The Changing Canvas of Life
Thank you from the bottom of my heart for sending me the spring 2000 issue of
inSpire. What I unexpectedly found on the inside cover was a painting of Miller Chapel by my home-church minister, the Rev. Yun-ho Ye. Sadly, the Rev. Ye died on February 5, 1999, and he is missed very much.
The photo brought back memories from my childhood when the Rev. Ye once kindly and patiently drew a portrait of me. His unique spirituality, his service to the poor, his voluntary poverty, and his love of beauty, both divine and natural, greatly influenced my decision to pursue theological training and ministry.
During my studies at PTS, the Rev. Ye sent me one of his drawings of the Bossey Ecumenical Institute in Switzerland as an expression of encouragement. I later dedicated my Th.M. thesis to him. I am now pursuing a Ph.D. in New Testament at Drew University, and, once again, am indebted to him for his influence in this decision.
May God bless your work in producing such a great magazine, which creates and recreates a global and generational network.
Hyunju Bae (’93B, M)
Madison, New Jersey
I am most thankful for inSpire—for the news of the Seminary, of classmates, and for the sense of connectedness I have with the PTS family. I am especially aware of the importance of being connected. Currently, I’m serving as an interim minister in Wrangell, Alaska. We’re somewhat isolated here because most of the churches in southeast Alaska are accessible only by plane or boat. Many of the cities and villages here are located on islands.
As you might imagine, in-person committee work is very difficult, and travel is both costly and inconvenient. Generally, one relies on ferry and airline schedules. And often it is not possible to travel by plane because of weather and equipment problems. Attending a committee meeting or engaging in Committee on Ministry work in a particular congregation can take three or four days because of travel considerations. Climate concerns are relatively minor when set alongside the challenges of being a connectional church here. As a result, I have found email and phone calls to be real lifelines for getting and staying connected. Thanks for all you do. I look forward to continued inspiration and joy with each issue of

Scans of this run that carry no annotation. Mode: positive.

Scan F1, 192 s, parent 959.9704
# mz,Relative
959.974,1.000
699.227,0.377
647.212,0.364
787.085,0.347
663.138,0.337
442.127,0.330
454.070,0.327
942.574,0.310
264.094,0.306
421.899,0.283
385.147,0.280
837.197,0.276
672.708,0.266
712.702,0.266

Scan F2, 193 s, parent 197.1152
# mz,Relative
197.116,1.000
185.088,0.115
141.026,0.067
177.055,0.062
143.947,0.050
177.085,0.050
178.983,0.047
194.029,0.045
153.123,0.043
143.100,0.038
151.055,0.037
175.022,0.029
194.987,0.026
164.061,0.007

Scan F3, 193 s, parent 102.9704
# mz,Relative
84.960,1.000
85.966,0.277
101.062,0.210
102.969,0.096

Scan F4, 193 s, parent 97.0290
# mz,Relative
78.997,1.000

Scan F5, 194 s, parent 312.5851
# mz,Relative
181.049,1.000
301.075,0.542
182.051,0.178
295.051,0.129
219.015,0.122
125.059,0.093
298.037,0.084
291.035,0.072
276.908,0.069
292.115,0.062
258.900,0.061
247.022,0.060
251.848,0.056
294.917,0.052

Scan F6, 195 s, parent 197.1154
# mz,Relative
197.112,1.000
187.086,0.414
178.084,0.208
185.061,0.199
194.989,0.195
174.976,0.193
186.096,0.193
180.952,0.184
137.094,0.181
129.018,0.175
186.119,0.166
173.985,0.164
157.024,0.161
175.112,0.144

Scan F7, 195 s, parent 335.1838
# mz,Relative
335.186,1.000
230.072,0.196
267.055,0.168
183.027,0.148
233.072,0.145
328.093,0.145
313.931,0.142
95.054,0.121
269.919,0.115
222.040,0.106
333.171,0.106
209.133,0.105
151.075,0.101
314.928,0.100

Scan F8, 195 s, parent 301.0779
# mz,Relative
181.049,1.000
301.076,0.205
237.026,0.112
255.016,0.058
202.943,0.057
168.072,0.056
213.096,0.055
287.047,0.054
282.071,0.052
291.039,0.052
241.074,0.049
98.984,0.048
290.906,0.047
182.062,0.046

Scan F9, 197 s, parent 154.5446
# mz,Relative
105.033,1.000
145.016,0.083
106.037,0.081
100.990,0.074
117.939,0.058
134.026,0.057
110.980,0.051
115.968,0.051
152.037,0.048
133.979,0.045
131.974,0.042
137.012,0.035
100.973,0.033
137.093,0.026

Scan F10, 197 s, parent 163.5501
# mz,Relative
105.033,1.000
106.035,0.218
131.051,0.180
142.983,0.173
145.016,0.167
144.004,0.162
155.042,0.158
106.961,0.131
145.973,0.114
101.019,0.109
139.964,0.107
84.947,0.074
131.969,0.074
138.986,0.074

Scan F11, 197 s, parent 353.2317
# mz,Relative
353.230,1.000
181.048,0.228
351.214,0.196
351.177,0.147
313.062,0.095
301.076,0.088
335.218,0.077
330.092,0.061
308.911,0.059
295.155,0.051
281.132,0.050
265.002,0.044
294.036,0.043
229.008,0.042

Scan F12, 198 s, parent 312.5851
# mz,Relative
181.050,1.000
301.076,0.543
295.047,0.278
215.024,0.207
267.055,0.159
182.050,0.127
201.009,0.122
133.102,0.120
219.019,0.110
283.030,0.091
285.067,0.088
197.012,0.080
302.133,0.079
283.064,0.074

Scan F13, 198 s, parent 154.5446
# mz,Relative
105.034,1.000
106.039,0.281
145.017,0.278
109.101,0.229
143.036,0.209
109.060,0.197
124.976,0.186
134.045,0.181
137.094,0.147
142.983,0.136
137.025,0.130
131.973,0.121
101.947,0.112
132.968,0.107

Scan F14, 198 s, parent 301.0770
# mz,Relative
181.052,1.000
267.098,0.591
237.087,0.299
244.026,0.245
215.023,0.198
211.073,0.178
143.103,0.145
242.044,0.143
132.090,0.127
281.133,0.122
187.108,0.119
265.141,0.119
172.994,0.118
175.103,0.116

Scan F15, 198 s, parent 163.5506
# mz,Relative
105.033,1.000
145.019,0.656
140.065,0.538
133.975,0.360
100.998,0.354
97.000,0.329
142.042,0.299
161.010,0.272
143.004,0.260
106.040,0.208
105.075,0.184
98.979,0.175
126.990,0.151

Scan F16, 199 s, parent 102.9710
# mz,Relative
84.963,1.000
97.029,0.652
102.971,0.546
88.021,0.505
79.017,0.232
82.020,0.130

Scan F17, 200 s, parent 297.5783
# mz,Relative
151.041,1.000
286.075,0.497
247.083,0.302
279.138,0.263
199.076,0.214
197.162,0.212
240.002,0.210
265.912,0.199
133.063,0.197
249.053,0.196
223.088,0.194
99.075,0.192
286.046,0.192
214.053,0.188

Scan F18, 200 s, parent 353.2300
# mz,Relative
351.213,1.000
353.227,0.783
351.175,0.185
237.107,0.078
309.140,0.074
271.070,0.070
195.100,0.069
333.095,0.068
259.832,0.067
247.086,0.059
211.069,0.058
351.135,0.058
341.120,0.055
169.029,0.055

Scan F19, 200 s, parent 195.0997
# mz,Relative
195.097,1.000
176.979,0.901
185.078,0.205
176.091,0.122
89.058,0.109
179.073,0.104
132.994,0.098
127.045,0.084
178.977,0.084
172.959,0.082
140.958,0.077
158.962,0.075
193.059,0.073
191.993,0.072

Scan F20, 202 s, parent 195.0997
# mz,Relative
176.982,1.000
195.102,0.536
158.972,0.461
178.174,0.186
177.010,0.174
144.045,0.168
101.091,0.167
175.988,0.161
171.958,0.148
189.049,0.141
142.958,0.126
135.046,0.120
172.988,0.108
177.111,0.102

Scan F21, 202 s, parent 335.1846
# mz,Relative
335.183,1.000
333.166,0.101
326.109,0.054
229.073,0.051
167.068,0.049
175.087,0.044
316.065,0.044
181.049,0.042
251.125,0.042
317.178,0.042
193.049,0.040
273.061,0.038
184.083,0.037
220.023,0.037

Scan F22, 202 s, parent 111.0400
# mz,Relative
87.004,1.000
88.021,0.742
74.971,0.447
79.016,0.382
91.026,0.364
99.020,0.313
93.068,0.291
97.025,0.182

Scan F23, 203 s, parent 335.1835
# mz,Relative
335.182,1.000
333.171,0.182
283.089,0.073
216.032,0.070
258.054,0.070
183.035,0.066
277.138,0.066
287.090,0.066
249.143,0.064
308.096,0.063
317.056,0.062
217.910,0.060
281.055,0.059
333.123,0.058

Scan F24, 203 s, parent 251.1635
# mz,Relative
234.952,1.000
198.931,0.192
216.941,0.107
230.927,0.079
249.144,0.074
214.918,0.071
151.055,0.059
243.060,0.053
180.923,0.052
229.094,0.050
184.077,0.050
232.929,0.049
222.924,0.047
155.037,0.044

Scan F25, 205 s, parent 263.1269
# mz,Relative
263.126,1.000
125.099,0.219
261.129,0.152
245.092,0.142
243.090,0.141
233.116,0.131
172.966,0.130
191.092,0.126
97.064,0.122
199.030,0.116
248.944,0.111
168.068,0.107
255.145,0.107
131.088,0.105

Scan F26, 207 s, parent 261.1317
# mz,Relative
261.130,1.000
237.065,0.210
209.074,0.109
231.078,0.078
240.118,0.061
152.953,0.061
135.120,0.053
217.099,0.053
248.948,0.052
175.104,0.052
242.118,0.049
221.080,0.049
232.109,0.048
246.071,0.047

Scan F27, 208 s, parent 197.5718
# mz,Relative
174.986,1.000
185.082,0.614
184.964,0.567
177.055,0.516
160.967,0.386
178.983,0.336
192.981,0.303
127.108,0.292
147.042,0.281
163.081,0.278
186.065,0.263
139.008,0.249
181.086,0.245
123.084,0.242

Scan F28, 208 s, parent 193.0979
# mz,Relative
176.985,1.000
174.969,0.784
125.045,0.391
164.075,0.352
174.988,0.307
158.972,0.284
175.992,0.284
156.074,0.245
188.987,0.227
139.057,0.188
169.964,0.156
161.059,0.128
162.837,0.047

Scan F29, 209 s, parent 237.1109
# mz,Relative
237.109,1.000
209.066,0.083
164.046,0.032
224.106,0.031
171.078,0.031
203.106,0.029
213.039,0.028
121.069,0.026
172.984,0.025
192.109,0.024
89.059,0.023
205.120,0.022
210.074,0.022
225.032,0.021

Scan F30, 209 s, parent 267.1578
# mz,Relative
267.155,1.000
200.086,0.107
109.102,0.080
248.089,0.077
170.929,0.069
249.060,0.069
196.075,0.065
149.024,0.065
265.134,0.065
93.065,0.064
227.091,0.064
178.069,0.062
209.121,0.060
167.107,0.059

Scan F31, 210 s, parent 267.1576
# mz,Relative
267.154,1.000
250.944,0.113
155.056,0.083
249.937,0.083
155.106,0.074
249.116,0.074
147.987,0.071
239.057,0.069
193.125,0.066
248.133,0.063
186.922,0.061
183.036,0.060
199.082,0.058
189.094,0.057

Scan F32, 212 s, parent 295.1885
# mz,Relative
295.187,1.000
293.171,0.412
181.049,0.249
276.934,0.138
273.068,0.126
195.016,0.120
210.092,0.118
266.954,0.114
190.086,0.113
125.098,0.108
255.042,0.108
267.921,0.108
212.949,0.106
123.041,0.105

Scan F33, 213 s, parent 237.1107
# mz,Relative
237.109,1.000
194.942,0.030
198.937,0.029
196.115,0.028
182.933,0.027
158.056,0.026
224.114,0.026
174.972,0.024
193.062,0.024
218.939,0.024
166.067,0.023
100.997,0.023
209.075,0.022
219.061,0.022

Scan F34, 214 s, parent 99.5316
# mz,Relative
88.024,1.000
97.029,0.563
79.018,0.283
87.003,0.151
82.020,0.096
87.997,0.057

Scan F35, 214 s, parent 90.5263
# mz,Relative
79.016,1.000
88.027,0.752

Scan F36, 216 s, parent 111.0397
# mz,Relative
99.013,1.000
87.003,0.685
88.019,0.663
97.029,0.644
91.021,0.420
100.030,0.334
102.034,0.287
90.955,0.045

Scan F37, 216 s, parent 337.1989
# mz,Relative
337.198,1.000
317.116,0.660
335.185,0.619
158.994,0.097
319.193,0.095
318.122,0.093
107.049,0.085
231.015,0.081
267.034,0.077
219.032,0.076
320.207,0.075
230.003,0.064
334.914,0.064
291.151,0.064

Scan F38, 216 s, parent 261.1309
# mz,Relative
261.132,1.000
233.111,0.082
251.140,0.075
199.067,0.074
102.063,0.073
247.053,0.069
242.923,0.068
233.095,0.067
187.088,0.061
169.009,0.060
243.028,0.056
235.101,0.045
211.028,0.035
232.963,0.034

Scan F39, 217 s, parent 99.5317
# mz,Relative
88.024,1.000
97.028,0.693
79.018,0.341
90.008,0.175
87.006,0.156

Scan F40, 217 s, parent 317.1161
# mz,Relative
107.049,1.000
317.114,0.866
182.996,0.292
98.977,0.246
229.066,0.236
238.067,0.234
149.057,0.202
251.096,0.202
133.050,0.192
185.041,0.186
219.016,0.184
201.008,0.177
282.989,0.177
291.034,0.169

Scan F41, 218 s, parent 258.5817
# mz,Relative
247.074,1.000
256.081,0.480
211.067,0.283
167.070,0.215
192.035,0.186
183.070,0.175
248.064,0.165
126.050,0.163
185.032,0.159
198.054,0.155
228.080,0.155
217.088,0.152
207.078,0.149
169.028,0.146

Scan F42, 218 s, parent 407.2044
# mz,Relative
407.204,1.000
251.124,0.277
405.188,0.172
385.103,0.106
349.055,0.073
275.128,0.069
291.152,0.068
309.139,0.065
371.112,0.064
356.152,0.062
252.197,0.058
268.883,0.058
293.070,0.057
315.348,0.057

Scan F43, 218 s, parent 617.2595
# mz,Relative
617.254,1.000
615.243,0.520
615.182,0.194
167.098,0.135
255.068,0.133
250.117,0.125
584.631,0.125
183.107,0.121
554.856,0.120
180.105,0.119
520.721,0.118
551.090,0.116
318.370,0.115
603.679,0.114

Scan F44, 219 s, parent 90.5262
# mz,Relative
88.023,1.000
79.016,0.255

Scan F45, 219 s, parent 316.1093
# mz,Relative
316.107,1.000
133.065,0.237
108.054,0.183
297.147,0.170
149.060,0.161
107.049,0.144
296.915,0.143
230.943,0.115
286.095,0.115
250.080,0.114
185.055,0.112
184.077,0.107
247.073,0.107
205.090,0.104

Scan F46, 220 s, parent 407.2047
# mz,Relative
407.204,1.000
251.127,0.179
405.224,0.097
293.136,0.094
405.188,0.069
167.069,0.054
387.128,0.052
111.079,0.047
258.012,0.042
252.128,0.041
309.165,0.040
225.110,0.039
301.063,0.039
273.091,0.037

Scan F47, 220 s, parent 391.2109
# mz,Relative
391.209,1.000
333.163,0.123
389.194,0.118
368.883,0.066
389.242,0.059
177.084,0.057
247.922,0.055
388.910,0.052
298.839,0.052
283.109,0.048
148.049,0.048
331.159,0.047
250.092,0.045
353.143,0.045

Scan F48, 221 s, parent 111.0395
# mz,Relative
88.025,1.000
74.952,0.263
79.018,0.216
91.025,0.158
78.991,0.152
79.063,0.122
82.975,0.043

Ralph Mueller ('88B)
Wrangell , Alaska
Foreign Policy and the Gospel
The juxtaposition of the article on the poor and Third World debt (“Breaking the Chains”) with the debate among the three new PTS professors (“Transformative Truth”) in the spring 2000 issue was significant for me. Turning seventy this year and having forty-five years of ministry behind me, I am never ashamed of Jesus Christ and the Good News that flows from his life, death, and resurrection. However, I am ashamed of the church when it seems content to argue the case over ancient texts, but fails to get behind the campaign to cancel Third World debt. In many cases, the gun lobby does a better job of promoting their issues in the political process than does the church!
For those of us outside the U.S., it seems that the country’s enormous prosperity is being enjoyed largely at the expense of the “Third World.” The strong U.S. dollar devalues all our currencies so that our debts increase simply by a paper American note—and that on money “lent” from already overflowing coffers.
Please note that this is not a put-down of the new scholars at PTS. We need them desperately for inspiration as we tackle these issues. Instead, this is a cry that they make their enormous talents effective by becoming aware of the U.S. government’s policies in the light of the Gospel. For example, they might ask, “What is it about our foreign policy that makes some people so desperate that, following the example of Jesus, they are willing to give their lives in protest by trying to blow up an American warship?” Or they might examine President Clinton's response—“We will bring these murderers to justice”—that did not face the bigger question, the answer to which may require change on the part of the American people.
As another article in the summer/fall 2000 issue noted, “Gun control is a religious
issue.” In any case, justice issues pertaining to U.S. foreign policy are central to the Gospel and to the continuing promise of life made by Christ to the world. Keep up the good work of keeping us informed and